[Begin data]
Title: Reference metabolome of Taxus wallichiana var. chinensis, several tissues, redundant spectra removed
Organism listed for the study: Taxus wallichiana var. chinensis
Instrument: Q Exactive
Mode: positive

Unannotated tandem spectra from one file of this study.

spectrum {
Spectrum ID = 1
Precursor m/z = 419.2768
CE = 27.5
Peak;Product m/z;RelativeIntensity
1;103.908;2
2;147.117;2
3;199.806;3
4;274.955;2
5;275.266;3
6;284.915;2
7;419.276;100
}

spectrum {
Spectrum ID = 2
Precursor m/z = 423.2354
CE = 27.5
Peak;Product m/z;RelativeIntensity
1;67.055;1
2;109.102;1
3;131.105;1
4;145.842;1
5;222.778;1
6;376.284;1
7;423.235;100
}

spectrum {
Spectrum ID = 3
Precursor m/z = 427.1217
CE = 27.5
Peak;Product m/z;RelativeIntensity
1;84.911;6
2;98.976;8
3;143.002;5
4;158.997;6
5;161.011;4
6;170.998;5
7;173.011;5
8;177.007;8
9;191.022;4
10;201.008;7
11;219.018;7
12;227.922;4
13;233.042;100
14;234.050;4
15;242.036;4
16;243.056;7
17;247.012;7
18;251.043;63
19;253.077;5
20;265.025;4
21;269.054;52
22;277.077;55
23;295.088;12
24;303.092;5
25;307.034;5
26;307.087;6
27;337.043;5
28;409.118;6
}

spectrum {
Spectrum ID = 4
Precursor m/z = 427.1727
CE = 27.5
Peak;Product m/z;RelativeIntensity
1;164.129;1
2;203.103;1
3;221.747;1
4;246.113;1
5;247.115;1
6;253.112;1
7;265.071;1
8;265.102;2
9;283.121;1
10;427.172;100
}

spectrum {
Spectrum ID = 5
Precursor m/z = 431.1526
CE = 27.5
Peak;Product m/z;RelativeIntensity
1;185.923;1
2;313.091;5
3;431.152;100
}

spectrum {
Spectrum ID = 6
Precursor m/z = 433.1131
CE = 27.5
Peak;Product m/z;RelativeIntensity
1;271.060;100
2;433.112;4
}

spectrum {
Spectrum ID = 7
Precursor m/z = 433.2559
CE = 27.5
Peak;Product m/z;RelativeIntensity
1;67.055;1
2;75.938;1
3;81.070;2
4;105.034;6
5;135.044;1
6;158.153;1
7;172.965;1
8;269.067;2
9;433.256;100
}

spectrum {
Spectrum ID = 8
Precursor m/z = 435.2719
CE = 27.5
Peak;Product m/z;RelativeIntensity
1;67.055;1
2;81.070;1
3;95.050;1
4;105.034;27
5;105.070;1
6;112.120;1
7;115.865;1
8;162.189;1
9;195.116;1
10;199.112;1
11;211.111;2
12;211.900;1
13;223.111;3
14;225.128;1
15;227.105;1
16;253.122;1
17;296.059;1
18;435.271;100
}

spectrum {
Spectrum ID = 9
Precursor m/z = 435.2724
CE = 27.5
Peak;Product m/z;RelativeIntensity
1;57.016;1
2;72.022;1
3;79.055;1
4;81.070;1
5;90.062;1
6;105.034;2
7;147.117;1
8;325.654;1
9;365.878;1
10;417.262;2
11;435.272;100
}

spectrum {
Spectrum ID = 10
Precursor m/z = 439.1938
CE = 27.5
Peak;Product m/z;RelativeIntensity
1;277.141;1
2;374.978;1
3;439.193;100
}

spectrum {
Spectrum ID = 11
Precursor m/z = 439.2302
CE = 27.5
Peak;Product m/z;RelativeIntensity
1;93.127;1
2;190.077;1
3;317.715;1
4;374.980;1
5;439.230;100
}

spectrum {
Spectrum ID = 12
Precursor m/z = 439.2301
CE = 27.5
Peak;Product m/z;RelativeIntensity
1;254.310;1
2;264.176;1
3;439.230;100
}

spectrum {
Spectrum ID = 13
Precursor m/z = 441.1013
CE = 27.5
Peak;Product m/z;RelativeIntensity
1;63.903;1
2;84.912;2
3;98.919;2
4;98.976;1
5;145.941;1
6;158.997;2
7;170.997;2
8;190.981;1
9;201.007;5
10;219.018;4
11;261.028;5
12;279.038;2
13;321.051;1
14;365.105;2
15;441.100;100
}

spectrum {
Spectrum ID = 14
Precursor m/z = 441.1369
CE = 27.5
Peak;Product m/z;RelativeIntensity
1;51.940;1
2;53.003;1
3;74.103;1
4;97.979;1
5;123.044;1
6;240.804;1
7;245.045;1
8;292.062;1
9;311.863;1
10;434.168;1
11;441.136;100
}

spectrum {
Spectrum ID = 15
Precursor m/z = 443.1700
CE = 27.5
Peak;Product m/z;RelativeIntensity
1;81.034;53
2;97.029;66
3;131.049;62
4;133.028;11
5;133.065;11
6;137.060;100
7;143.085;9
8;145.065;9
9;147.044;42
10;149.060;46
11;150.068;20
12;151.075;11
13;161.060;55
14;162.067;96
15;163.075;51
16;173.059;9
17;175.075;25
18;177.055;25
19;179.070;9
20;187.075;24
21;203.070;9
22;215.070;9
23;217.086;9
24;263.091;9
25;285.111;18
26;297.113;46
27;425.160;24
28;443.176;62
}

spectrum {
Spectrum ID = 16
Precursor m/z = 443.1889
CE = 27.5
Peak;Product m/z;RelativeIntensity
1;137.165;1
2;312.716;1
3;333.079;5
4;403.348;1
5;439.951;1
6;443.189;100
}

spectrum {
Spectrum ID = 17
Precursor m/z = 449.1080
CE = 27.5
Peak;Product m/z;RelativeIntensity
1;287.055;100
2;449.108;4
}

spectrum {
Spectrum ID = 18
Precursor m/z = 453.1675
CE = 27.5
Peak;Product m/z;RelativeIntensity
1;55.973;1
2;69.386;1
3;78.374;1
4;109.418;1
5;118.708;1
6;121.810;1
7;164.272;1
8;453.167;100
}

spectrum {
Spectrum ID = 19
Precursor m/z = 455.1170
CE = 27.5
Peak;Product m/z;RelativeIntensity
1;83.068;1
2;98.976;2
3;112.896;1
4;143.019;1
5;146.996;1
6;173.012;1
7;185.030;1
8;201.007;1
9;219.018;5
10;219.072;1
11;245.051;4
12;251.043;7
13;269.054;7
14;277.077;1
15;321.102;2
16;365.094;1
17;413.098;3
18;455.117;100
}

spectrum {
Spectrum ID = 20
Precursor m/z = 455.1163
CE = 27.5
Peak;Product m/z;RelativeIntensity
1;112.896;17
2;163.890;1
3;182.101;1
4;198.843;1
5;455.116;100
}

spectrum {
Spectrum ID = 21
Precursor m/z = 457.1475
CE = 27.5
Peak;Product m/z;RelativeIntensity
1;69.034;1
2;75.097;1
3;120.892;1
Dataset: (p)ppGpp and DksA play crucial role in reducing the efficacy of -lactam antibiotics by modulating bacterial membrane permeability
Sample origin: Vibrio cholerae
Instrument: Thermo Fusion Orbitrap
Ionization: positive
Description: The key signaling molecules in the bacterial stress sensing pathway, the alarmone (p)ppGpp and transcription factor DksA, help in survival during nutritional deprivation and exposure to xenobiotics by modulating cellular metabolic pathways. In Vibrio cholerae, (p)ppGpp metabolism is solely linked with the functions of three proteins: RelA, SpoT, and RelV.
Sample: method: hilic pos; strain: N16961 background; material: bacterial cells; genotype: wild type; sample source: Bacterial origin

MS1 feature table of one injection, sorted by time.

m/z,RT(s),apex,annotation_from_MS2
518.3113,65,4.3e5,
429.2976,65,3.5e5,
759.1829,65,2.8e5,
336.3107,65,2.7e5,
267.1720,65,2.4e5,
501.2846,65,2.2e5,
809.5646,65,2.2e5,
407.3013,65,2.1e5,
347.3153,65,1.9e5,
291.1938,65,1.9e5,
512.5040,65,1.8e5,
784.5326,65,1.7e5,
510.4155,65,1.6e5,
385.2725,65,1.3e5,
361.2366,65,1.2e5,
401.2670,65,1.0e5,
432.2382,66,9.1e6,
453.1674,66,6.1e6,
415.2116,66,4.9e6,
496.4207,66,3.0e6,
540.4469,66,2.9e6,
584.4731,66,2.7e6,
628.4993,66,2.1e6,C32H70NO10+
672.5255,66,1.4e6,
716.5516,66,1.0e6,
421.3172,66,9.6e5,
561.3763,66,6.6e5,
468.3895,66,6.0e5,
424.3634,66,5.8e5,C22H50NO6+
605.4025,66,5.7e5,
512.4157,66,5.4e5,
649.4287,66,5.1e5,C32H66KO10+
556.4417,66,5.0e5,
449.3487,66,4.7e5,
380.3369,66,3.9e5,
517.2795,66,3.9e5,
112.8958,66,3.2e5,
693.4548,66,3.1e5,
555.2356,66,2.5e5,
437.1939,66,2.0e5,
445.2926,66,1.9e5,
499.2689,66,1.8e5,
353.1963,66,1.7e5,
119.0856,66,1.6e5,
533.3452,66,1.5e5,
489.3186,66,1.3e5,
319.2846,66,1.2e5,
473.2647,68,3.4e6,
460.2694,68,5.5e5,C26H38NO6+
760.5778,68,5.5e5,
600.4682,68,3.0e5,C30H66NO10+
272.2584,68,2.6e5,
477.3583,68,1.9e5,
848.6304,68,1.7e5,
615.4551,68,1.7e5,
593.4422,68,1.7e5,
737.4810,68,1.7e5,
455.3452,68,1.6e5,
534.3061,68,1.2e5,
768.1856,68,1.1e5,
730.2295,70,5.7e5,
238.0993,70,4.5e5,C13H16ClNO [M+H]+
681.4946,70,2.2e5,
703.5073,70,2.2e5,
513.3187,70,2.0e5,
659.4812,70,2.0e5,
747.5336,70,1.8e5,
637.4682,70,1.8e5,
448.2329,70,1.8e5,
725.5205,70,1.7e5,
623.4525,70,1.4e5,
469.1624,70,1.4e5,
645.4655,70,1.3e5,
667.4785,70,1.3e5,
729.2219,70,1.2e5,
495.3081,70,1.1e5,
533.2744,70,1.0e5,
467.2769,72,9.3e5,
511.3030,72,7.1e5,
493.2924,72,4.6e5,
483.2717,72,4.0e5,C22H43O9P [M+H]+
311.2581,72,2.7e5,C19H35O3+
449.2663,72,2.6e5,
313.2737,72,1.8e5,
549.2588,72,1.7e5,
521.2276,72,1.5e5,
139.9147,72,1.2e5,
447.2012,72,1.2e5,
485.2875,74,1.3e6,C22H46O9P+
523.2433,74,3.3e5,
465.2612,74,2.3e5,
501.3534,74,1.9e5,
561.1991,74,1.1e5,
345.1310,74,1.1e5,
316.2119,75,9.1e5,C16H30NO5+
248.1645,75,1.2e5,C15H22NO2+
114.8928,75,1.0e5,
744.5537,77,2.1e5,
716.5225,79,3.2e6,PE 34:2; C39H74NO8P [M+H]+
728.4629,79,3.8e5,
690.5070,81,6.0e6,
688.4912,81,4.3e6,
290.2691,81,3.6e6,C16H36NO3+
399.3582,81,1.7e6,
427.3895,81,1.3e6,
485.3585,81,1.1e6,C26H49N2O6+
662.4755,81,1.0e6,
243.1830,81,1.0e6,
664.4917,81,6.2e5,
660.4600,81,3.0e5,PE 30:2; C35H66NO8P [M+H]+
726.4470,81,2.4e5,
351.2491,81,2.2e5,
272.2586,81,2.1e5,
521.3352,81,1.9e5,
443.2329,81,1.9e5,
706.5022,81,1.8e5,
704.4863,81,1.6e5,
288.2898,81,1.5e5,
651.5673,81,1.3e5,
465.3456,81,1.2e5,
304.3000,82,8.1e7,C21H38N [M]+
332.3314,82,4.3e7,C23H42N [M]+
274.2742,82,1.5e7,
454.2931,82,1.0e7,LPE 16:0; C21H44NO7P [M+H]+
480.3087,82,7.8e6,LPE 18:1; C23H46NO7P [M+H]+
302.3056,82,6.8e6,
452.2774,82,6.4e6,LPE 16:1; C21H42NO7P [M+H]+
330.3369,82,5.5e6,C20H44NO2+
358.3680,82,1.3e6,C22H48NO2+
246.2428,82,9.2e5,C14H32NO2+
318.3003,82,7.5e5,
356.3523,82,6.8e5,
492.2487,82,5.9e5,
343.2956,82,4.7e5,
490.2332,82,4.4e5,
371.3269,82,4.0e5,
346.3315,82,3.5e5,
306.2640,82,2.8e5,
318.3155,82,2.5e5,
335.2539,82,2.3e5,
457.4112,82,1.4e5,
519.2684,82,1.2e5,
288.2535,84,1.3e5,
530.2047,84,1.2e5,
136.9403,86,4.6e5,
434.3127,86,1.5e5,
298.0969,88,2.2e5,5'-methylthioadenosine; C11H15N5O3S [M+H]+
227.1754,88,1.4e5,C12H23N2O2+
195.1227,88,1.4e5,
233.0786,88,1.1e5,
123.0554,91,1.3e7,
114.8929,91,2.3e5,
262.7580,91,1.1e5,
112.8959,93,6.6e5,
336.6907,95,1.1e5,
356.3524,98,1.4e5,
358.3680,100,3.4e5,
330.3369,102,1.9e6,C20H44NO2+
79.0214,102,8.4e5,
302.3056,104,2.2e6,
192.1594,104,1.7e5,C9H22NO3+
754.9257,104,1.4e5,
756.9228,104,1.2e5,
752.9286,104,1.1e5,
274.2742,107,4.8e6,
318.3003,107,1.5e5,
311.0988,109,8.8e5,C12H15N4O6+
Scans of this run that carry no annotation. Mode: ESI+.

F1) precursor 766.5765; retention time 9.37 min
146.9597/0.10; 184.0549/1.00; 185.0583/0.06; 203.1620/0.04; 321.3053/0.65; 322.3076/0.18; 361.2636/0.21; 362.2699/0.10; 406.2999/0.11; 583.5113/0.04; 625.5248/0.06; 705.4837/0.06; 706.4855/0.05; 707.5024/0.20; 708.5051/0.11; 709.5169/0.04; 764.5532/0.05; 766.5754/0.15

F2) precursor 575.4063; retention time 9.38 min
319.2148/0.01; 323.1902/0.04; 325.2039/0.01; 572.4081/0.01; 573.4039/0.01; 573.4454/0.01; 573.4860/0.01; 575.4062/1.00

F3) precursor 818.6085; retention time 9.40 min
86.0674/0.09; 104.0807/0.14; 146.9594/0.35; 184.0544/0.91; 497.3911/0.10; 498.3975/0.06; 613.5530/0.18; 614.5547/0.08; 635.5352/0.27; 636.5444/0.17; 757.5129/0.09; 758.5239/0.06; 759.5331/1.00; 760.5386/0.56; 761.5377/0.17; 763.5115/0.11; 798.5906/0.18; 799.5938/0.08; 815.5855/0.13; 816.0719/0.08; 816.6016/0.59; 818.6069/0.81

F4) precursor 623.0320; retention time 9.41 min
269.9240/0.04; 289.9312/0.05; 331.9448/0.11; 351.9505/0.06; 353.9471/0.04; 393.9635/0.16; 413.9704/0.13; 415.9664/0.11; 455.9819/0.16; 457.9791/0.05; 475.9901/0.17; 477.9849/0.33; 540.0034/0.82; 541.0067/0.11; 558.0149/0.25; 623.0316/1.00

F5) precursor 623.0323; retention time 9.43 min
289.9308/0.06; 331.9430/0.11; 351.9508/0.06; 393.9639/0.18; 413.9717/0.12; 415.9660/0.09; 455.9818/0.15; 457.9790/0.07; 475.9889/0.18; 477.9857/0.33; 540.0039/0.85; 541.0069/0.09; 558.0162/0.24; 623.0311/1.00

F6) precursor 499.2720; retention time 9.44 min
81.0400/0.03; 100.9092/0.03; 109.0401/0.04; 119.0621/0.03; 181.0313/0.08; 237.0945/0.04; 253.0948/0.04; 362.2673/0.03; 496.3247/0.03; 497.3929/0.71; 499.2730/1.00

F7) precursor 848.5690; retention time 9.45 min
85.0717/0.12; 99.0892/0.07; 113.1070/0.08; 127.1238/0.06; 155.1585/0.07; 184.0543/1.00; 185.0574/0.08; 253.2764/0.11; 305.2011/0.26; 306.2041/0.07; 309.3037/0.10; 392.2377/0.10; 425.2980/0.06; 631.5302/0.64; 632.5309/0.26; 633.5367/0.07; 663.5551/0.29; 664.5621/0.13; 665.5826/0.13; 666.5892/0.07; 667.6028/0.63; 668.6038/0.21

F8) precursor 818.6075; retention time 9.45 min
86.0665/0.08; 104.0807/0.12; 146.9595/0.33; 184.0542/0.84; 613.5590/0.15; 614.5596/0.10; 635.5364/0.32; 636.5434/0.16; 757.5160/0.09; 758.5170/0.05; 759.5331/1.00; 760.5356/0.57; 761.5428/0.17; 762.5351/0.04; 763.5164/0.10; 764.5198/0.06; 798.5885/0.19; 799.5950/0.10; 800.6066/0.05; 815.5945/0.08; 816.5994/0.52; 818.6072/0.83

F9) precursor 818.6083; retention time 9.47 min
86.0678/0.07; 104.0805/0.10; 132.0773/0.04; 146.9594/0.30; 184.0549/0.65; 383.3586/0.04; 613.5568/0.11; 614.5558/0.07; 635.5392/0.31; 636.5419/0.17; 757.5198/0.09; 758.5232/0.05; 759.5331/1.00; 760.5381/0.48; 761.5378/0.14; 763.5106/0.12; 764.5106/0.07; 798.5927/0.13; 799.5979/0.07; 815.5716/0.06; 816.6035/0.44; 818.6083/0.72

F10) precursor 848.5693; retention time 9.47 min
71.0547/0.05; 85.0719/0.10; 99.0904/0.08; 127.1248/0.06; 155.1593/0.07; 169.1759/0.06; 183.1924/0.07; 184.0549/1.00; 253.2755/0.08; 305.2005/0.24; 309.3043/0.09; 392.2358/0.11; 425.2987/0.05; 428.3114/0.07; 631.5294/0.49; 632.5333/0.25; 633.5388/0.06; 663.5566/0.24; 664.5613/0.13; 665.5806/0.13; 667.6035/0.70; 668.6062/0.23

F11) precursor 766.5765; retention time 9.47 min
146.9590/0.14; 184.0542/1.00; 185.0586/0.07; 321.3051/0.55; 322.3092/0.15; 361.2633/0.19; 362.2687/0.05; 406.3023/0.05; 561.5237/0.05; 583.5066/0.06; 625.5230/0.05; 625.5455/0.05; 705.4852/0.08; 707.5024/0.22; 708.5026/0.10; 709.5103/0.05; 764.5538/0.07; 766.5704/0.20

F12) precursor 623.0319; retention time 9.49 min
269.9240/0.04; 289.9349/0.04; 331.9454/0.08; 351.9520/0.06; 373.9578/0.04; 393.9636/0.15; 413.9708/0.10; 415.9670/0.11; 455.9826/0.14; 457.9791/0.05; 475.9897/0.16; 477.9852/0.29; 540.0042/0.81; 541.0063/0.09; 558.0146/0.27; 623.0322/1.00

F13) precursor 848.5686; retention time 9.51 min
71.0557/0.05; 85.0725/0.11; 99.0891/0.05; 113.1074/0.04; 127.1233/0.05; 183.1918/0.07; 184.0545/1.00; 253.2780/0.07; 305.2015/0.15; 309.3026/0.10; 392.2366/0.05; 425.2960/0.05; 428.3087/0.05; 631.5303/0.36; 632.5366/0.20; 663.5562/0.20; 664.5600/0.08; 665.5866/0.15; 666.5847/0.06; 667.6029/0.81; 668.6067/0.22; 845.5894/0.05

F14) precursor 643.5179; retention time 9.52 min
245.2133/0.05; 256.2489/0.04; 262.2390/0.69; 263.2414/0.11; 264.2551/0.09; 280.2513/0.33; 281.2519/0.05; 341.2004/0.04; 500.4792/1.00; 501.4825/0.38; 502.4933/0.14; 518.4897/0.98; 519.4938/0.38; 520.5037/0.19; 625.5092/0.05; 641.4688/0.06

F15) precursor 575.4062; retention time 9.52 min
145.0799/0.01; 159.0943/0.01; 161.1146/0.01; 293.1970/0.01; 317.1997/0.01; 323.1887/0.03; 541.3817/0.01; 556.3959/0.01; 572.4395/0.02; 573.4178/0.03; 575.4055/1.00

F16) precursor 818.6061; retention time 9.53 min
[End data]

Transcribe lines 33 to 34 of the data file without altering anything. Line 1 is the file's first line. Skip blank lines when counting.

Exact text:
Spectrum ID = 3
Precursor m/z = 427.1217